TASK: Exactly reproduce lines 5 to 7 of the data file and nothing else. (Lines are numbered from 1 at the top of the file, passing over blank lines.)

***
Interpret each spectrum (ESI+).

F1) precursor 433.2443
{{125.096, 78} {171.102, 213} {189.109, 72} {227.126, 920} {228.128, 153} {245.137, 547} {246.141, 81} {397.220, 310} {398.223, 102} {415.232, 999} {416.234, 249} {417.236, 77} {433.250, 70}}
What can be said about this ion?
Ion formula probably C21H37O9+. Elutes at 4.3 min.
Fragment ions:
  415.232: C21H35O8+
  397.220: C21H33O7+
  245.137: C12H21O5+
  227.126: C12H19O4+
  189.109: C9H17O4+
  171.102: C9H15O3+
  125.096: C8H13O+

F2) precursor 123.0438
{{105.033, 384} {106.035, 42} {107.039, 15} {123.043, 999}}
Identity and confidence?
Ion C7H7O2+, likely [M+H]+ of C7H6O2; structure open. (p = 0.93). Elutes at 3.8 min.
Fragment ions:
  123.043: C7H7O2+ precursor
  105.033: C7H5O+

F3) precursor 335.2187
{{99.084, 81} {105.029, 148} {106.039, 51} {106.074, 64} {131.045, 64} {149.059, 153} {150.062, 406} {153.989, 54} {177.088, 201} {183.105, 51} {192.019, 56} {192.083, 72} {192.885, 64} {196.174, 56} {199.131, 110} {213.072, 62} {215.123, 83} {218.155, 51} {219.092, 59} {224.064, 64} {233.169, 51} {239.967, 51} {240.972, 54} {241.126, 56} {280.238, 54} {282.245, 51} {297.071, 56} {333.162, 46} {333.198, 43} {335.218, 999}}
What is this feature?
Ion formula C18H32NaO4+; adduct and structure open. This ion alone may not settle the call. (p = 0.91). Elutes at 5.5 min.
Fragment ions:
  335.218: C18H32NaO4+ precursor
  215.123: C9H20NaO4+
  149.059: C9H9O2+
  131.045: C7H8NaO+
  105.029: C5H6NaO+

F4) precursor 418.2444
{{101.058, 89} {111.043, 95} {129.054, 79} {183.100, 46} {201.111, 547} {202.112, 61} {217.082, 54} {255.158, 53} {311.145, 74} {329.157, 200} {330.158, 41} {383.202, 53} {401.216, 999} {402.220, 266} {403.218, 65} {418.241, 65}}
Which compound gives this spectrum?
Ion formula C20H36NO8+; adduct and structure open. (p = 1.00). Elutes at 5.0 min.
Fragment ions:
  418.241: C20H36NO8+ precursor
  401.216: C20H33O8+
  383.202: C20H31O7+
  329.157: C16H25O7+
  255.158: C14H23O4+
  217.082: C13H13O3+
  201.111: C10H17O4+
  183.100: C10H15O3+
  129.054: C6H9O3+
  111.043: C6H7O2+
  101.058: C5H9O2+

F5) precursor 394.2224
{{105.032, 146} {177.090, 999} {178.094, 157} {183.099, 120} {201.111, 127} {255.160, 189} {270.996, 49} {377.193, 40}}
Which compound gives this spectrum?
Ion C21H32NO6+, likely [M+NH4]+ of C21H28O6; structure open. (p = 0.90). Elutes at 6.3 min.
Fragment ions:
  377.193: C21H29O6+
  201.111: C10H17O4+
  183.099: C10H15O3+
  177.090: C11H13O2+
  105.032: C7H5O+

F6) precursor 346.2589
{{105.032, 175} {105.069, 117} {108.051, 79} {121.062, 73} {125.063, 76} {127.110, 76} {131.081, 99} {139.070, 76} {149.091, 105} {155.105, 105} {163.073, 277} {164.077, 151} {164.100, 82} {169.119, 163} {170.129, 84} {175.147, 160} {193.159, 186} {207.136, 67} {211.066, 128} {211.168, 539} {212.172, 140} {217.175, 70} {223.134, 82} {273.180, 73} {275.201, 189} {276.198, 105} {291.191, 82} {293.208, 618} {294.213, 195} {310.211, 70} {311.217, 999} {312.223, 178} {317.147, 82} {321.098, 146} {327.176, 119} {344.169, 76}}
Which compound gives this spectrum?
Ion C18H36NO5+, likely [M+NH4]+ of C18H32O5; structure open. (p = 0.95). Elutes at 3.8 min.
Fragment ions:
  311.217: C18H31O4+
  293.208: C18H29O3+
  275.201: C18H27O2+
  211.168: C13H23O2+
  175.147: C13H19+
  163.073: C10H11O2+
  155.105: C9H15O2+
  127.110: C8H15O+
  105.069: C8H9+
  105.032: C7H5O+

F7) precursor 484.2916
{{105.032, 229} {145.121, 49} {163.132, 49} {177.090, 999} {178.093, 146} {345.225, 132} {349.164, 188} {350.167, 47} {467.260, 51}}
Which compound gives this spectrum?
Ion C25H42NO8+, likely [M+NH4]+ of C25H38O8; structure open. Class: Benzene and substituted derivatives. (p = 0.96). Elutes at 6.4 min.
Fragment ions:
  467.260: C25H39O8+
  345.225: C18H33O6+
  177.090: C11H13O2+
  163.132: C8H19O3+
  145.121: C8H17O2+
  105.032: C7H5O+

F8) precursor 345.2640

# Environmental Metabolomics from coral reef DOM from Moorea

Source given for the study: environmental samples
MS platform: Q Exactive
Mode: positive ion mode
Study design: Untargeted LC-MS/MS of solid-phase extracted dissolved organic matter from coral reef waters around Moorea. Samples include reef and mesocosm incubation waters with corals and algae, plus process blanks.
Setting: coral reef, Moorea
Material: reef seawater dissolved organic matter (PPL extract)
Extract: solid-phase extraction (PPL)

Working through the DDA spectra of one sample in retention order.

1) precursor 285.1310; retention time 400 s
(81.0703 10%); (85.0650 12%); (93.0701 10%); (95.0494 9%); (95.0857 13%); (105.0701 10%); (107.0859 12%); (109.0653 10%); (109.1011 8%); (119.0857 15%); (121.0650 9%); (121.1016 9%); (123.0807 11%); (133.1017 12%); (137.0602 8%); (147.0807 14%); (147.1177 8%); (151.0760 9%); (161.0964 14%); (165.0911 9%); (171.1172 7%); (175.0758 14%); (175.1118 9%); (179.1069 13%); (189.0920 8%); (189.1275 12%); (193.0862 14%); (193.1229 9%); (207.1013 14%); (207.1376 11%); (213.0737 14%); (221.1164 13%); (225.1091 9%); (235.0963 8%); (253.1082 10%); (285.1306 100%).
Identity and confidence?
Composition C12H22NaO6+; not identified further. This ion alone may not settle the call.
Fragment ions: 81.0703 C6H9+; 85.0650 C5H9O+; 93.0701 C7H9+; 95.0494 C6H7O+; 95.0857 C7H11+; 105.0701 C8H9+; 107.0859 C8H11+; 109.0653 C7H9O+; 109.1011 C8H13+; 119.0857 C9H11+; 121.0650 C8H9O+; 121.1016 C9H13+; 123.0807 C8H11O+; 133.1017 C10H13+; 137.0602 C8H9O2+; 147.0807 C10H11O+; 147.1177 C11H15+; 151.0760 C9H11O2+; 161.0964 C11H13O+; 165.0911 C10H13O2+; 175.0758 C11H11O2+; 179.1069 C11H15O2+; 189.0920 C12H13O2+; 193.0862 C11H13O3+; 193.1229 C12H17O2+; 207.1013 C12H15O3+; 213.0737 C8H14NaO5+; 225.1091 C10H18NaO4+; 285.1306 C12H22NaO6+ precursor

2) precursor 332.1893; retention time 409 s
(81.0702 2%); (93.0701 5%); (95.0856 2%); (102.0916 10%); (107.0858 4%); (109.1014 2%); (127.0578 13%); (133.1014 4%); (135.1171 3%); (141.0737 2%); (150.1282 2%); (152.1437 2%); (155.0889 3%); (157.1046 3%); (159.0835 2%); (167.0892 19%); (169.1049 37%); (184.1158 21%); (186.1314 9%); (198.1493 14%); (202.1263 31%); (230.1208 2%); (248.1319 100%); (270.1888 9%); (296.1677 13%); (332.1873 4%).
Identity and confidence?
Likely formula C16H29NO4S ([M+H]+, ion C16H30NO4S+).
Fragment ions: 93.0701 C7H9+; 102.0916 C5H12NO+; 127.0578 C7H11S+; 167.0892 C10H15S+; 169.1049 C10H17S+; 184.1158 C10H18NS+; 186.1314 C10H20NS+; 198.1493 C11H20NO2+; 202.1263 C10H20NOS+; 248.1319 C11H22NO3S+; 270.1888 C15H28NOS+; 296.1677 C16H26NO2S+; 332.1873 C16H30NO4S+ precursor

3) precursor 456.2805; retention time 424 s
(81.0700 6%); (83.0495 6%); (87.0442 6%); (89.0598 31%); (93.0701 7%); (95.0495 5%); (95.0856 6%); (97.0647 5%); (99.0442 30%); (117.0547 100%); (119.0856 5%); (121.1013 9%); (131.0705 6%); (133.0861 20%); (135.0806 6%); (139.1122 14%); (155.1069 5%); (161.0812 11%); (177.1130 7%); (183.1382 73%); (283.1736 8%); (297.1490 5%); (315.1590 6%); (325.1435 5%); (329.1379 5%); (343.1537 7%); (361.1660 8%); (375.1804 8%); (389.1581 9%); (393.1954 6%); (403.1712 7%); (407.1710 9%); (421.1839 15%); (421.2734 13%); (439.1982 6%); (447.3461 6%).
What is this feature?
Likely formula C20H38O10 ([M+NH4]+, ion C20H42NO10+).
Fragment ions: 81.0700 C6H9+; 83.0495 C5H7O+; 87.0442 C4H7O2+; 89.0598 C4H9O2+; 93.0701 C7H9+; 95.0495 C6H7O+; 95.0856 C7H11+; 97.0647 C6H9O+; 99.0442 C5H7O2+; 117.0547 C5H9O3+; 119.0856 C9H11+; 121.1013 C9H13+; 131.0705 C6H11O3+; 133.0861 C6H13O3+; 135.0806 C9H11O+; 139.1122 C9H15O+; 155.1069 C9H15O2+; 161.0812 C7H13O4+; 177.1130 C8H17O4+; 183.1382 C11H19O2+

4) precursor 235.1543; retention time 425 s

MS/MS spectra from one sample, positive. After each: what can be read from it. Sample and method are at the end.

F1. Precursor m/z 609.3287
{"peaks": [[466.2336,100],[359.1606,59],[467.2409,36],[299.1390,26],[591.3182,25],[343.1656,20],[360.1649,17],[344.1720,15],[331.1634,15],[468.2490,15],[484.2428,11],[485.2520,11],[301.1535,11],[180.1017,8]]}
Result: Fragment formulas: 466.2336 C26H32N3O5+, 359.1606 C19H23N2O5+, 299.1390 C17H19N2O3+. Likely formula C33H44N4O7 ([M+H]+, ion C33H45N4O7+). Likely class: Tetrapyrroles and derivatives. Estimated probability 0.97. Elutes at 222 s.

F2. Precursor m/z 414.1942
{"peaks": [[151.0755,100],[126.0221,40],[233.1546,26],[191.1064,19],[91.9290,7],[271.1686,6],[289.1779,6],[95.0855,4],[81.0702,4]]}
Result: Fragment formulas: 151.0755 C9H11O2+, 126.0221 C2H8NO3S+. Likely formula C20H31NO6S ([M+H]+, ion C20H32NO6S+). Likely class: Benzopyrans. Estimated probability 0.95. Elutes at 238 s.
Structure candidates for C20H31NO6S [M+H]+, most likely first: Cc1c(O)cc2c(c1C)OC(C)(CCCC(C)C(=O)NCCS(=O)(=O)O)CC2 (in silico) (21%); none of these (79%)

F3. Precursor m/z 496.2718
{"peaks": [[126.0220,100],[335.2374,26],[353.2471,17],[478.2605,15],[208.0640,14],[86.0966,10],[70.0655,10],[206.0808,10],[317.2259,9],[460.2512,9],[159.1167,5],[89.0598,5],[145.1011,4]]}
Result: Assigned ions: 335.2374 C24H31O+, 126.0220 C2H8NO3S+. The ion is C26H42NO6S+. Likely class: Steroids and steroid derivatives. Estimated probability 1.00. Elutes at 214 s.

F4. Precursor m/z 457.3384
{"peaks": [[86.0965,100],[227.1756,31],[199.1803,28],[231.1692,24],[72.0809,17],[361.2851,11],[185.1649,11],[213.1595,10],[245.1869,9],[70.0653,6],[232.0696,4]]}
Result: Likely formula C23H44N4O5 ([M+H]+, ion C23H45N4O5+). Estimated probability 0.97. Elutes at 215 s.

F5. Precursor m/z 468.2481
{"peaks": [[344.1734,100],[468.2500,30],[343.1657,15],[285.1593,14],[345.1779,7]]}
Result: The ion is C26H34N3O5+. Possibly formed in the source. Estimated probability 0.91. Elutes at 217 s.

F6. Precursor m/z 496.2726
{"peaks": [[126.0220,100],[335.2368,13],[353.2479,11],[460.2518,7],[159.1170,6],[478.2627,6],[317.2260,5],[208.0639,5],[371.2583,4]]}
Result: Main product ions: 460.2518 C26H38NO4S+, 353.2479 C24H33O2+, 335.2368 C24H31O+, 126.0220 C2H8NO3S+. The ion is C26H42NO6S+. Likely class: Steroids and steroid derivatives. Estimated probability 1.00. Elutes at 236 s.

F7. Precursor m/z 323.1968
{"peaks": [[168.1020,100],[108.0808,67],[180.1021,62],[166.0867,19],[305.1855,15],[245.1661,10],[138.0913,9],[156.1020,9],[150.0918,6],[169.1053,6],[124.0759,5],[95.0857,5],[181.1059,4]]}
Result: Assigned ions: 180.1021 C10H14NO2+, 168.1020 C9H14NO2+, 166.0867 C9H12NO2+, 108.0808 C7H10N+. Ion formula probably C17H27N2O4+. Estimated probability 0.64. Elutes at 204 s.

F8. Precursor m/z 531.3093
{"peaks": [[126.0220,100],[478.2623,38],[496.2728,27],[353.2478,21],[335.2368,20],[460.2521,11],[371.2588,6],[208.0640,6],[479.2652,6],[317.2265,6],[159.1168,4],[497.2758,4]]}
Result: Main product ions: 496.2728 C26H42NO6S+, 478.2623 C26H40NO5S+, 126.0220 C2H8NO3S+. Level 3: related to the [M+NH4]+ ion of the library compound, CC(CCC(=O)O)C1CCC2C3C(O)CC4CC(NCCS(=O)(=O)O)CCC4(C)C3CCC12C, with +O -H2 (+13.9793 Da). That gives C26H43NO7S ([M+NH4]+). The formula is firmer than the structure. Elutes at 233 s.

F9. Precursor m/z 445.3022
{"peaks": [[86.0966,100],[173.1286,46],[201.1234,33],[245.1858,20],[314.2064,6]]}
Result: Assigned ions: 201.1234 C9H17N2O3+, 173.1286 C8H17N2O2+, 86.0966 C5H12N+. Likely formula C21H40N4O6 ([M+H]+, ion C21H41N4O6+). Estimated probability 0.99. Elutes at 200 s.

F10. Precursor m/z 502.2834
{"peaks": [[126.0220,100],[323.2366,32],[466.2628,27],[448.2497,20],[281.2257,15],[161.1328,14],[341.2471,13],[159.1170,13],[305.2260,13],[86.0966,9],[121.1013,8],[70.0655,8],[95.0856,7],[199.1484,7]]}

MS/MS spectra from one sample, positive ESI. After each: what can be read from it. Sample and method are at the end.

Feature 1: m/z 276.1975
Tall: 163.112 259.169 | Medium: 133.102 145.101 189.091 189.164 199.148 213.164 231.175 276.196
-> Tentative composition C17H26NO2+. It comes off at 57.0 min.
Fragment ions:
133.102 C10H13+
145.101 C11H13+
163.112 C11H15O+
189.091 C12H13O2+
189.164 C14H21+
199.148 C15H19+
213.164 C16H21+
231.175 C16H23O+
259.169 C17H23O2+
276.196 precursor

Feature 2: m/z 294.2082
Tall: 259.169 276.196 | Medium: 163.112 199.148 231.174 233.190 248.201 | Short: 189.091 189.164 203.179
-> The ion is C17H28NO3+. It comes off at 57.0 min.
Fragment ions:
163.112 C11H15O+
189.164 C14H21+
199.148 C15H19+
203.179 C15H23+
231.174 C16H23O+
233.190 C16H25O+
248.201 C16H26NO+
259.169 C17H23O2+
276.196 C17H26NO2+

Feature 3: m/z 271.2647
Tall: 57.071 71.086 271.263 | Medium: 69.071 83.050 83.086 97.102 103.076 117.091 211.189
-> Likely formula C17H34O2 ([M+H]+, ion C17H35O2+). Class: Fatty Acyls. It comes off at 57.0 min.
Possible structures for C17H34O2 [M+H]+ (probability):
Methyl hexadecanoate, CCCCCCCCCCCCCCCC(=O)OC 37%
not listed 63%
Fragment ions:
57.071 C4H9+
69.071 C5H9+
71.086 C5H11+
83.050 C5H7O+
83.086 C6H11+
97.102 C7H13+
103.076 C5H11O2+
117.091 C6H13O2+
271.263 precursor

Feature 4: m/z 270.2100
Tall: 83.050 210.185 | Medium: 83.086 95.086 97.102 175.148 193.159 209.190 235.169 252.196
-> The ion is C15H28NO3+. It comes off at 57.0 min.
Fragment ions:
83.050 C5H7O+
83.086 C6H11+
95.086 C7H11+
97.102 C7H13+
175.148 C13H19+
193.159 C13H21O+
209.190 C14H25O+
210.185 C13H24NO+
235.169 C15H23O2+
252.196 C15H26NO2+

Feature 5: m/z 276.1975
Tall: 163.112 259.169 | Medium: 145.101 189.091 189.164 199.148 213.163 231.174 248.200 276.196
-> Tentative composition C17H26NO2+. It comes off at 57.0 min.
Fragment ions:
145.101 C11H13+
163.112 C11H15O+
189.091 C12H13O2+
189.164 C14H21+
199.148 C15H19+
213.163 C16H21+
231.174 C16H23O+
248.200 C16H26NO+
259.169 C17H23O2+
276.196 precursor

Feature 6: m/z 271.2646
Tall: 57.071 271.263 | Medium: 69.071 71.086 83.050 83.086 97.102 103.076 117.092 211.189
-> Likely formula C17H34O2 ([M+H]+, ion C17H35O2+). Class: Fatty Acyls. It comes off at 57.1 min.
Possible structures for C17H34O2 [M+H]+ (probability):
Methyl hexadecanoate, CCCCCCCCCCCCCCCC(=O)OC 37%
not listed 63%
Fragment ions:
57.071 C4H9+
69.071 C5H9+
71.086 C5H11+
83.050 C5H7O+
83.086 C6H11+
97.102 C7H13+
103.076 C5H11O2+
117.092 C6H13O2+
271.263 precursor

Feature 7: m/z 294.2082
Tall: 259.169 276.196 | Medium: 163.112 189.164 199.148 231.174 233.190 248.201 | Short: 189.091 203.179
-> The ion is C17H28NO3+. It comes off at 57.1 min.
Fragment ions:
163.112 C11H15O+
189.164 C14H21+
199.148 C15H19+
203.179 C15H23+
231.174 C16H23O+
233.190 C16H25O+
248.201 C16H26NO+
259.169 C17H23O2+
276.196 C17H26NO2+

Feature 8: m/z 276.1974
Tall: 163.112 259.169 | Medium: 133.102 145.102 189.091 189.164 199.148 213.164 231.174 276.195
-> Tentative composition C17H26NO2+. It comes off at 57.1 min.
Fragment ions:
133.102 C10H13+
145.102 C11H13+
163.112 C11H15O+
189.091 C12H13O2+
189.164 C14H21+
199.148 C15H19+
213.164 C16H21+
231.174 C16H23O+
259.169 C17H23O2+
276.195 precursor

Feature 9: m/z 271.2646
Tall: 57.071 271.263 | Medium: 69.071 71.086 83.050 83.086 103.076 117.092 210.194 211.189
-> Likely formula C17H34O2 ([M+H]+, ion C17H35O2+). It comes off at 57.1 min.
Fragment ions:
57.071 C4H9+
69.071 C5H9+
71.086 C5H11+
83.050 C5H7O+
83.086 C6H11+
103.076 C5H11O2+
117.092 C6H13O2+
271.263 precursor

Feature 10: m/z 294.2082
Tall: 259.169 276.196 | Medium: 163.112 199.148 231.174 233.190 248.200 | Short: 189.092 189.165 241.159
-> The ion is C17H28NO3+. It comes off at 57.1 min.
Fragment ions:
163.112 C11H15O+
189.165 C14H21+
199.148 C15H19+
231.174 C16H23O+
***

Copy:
Ion formula probably C21H37O9+. Elutes at 4.3 min.
Fragment ions:
  415.232: C21H35O8+